abreaction


Also found in: Dictionary, Thesaurus, Medical, Encyclopedia, Wikipedia.
See: catharsis
Mentioned in ?
References in periodicals archive ?
Discrete events often require catharsis and abreaction, but it is only in working-through, in the transference, and in the resistance that can unlock the underlying dynamic which girded and perpetuated the abuse and binds the client to that suffering in later life.
Satire, parody, absurdity, stark realism, and abreaction all became tools in the Modernist's at tempts to untangle social, moral, and spiritual "truths" The Modern artist manipulated objects and concepts in abstract ways to produce cosmic or chaotic reorganizations of our philosophical constructs.
The author outlines widely accepted essential features of this form of treatment: developing self-soothing techniques, mapping the system of alternate personalities, facilitating communication between alters and with the therapist, managing abreaction, and--when possible and appropriate--aiding the process of fusion.
The realization that everyone has a breaking point and the introduction of narcotherapy (the drug-facilitation of abreaction, the reliving of an experience in order to purge it of its emotional excess) for some cases of acute combat neurosis constituted major advances in the second phase of the world conflict, which began in 1939.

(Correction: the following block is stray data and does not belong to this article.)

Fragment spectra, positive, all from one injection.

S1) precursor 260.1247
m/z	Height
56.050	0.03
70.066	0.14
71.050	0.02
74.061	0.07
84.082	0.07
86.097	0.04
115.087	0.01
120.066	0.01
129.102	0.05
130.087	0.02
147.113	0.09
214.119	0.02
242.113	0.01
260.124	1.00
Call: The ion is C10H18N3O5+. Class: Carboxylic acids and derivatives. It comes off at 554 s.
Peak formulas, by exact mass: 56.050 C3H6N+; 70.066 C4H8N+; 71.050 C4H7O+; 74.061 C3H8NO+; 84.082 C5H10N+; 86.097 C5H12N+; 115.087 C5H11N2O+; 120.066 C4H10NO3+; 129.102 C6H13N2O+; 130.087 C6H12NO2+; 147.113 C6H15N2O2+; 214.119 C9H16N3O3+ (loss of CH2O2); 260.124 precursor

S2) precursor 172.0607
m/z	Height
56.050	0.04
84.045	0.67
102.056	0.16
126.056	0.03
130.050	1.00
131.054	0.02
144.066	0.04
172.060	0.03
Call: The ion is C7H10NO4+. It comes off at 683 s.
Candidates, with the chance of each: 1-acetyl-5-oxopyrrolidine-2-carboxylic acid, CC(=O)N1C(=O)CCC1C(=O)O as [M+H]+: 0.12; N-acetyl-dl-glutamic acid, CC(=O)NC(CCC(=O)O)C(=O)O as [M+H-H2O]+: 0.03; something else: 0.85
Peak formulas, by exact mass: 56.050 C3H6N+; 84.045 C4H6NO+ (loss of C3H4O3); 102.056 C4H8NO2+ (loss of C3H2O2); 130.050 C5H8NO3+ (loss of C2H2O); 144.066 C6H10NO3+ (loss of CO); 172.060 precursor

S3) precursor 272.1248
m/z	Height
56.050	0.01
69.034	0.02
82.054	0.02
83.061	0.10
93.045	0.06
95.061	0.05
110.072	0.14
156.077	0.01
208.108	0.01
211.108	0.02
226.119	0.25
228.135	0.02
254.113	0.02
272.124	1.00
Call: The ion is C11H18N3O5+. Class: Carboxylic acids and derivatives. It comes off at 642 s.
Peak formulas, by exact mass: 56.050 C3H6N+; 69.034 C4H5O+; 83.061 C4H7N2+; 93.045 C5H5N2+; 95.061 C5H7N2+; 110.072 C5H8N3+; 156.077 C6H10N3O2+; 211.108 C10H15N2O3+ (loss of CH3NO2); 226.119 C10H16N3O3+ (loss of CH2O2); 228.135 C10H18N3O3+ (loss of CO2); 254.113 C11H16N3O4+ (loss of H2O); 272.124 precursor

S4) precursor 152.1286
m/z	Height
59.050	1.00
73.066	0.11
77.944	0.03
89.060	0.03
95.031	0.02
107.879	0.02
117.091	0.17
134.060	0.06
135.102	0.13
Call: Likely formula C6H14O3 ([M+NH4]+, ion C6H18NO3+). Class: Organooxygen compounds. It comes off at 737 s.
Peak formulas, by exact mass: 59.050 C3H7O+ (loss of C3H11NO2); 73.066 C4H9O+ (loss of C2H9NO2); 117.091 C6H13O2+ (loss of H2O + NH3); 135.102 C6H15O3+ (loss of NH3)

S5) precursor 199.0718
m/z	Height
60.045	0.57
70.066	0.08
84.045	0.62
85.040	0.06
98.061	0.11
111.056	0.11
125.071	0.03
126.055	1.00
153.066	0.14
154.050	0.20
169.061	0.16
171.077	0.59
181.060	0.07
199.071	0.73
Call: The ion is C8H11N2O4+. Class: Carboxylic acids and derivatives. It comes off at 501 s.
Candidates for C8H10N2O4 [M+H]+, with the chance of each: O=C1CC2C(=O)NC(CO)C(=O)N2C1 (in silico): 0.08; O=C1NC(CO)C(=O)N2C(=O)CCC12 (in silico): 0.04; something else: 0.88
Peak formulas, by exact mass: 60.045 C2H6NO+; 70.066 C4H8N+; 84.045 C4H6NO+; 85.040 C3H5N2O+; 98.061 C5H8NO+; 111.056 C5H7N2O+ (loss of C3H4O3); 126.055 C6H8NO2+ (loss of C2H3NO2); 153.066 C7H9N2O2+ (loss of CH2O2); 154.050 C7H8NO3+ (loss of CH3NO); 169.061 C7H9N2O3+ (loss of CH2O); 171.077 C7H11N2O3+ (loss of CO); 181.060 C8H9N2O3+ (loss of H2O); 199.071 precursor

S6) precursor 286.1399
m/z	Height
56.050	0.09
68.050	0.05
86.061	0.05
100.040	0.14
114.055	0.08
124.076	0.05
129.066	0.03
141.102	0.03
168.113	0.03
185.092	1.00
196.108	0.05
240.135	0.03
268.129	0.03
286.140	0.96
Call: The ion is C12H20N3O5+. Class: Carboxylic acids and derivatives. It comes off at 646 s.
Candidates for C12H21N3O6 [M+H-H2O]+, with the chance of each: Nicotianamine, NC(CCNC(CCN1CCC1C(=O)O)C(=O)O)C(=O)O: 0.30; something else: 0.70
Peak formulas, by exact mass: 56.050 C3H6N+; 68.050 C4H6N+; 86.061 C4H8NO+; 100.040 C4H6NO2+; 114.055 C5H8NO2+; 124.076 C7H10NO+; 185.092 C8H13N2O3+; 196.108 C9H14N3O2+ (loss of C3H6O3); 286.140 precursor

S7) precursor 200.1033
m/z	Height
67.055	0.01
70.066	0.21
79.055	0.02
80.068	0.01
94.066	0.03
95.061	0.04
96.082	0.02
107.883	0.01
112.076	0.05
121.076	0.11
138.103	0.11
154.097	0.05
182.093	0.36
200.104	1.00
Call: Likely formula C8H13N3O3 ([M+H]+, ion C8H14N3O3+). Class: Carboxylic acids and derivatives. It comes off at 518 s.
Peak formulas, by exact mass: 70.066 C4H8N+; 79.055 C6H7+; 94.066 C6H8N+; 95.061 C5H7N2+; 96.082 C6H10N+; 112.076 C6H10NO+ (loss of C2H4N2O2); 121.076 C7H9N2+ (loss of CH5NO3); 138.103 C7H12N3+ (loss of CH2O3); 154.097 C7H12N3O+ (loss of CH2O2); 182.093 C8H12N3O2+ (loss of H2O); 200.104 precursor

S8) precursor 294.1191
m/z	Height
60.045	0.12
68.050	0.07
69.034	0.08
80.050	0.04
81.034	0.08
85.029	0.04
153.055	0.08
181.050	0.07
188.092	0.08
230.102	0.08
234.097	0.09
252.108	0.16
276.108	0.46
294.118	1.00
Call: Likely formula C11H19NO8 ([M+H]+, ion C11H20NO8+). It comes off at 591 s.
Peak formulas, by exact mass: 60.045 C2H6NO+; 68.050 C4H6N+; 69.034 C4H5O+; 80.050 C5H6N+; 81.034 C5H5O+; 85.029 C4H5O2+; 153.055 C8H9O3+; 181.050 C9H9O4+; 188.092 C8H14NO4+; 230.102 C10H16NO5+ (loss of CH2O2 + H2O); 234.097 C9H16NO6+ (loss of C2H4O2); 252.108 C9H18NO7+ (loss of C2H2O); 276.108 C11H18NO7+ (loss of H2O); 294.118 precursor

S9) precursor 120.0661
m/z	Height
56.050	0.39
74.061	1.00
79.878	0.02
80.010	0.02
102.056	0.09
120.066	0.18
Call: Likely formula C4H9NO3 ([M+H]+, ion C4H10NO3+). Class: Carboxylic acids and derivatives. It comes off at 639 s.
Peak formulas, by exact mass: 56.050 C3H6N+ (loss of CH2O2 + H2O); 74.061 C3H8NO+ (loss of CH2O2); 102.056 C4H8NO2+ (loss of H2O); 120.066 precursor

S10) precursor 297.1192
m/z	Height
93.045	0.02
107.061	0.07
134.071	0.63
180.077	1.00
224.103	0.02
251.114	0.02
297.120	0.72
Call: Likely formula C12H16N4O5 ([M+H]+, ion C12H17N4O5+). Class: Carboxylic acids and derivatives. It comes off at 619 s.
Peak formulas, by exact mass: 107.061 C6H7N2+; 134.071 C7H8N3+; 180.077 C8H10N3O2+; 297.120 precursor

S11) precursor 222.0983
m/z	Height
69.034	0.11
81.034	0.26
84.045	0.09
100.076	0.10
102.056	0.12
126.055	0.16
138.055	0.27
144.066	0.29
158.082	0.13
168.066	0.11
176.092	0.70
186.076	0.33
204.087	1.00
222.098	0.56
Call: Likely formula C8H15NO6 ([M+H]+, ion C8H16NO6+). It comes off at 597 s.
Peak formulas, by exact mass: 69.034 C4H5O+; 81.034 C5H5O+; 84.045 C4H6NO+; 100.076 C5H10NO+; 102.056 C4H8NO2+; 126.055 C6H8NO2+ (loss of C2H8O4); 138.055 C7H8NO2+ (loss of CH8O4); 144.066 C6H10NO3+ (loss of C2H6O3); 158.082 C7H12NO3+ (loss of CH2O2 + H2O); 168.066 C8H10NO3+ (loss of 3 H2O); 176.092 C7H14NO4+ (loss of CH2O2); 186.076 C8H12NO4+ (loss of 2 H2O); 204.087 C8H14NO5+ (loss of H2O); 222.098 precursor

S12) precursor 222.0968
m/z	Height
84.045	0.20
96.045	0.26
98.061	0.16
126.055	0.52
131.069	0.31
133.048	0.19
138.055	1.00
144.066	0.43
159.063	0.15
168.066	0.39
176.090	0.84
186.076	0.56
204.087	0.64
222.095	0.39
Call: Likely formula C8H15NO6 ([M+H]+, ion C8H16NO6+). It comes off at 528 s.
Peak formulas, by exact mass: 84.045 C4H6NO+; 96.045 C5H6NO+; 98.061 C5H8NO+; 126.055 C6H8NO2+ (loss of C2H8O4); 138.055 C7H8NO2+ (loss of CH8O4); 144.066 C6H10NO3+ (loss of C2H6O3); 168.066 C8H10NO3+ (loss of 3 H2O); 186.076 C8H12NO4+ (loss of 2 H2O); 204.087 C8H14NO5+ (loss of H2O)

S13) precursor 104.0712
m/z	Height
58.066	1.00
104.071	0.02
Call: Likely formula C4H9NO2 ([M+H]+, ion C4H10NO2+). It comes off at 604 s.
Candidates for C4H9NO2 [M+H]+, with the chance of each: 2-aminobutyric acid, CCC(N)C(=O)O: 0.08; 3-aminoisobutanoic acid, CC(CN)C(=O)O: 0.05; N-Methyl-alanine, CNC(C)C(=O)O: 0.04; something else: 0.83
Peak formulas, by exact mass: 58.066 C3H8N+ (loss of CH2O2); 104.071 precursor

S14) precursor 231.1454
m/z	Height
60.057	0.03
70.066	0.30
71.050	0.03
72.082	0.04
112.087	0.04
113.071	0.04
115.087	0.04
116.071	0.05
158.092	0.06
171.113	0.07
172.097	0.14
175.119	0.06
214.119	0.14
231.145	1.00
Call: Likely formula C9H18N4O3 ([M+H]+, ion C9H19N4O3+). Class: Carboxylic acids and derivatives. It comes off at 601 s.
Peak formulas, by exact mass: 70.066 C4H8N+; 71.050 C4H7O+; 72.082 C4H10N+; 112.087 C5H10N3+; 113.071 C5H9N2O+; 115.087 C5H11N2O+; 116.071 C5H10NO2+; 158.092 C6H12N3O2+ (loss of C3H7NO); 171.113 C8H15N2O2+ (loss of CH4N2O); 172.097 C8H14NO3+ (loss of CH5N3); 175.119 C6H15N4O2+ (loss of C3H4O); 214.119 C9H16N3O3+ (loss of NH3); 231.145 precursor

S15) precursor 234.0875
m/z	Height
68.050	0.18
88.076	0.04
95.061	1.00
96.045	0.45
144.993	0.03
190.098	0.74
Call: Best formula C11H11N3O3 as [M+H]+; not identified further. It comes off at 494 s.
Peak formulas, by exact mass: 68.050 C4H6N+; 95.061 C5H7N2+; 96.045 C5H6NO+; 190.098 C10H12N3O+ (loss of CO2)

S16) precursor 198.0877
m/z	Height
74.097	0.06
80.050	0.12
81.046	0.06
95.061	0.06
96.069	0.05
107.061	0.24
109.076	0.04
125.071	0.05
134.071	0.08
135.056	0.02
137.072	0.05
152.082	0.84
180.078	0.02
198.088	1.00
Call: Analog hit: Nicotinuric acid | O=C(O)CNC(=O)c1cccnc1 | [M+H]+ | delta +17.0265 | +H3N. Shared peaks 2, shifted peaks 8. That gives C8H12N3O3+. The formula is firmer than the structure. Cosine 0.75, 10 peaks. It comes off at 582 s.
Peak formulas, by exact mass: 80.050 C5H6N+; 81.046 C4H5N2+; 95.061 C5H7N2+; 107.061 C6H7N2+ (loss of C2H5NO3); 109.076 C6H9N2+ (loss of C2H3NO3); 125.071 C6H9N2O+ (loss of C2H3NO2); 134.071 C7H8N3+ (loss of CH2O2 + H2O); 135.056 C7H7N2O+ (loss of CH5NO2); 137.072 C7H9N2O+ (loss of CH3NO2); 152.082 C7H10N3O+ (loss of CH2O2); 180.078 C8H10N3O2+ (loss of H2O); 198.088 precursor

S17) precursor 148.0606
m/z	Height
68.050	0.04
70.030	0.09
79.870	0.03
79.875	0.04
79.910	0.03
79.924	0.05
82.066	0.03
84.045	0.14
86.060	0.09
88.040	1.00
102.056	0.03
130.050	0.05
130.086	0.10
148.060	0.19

This may be called a flashback, reliving experience or abreaction.
Besides assisting in the recapturing of lost memories, Courtois (1999) lists other useful purposes in using hypnosis including the abreaction of the trauma, in the identification of and reconnection with disowned parts of the self, in pain management and substance control, and as a means of relaxation and self management.
Currently, less emphasis is given to abreaction of trauma and more to the pacing of treatment to avoid crises.
Bibring (cited in Glick & Meyerson, 1980) enumerates five technical principles of therapeutic intervention: suggestion, abreaction, clarification, manipulation, and interpretation.
AIDS may thus be seen not as a divine punishment, but as quite the opposite--as a defensive abreaction on the part of the species against the danger of a total promiscuity.
The notion that there exists in that emotional investment supreme satisfaction in replaying a scene of dissatisfaction might sound like the abreaction of collective repression of mass-pathological proportions (in terms of how ubiquitous digital gaming has become).
Women who have been exposed to long periods of prostitution activities reveal other symptoms such as cutting, abreaction and psychotic episodes.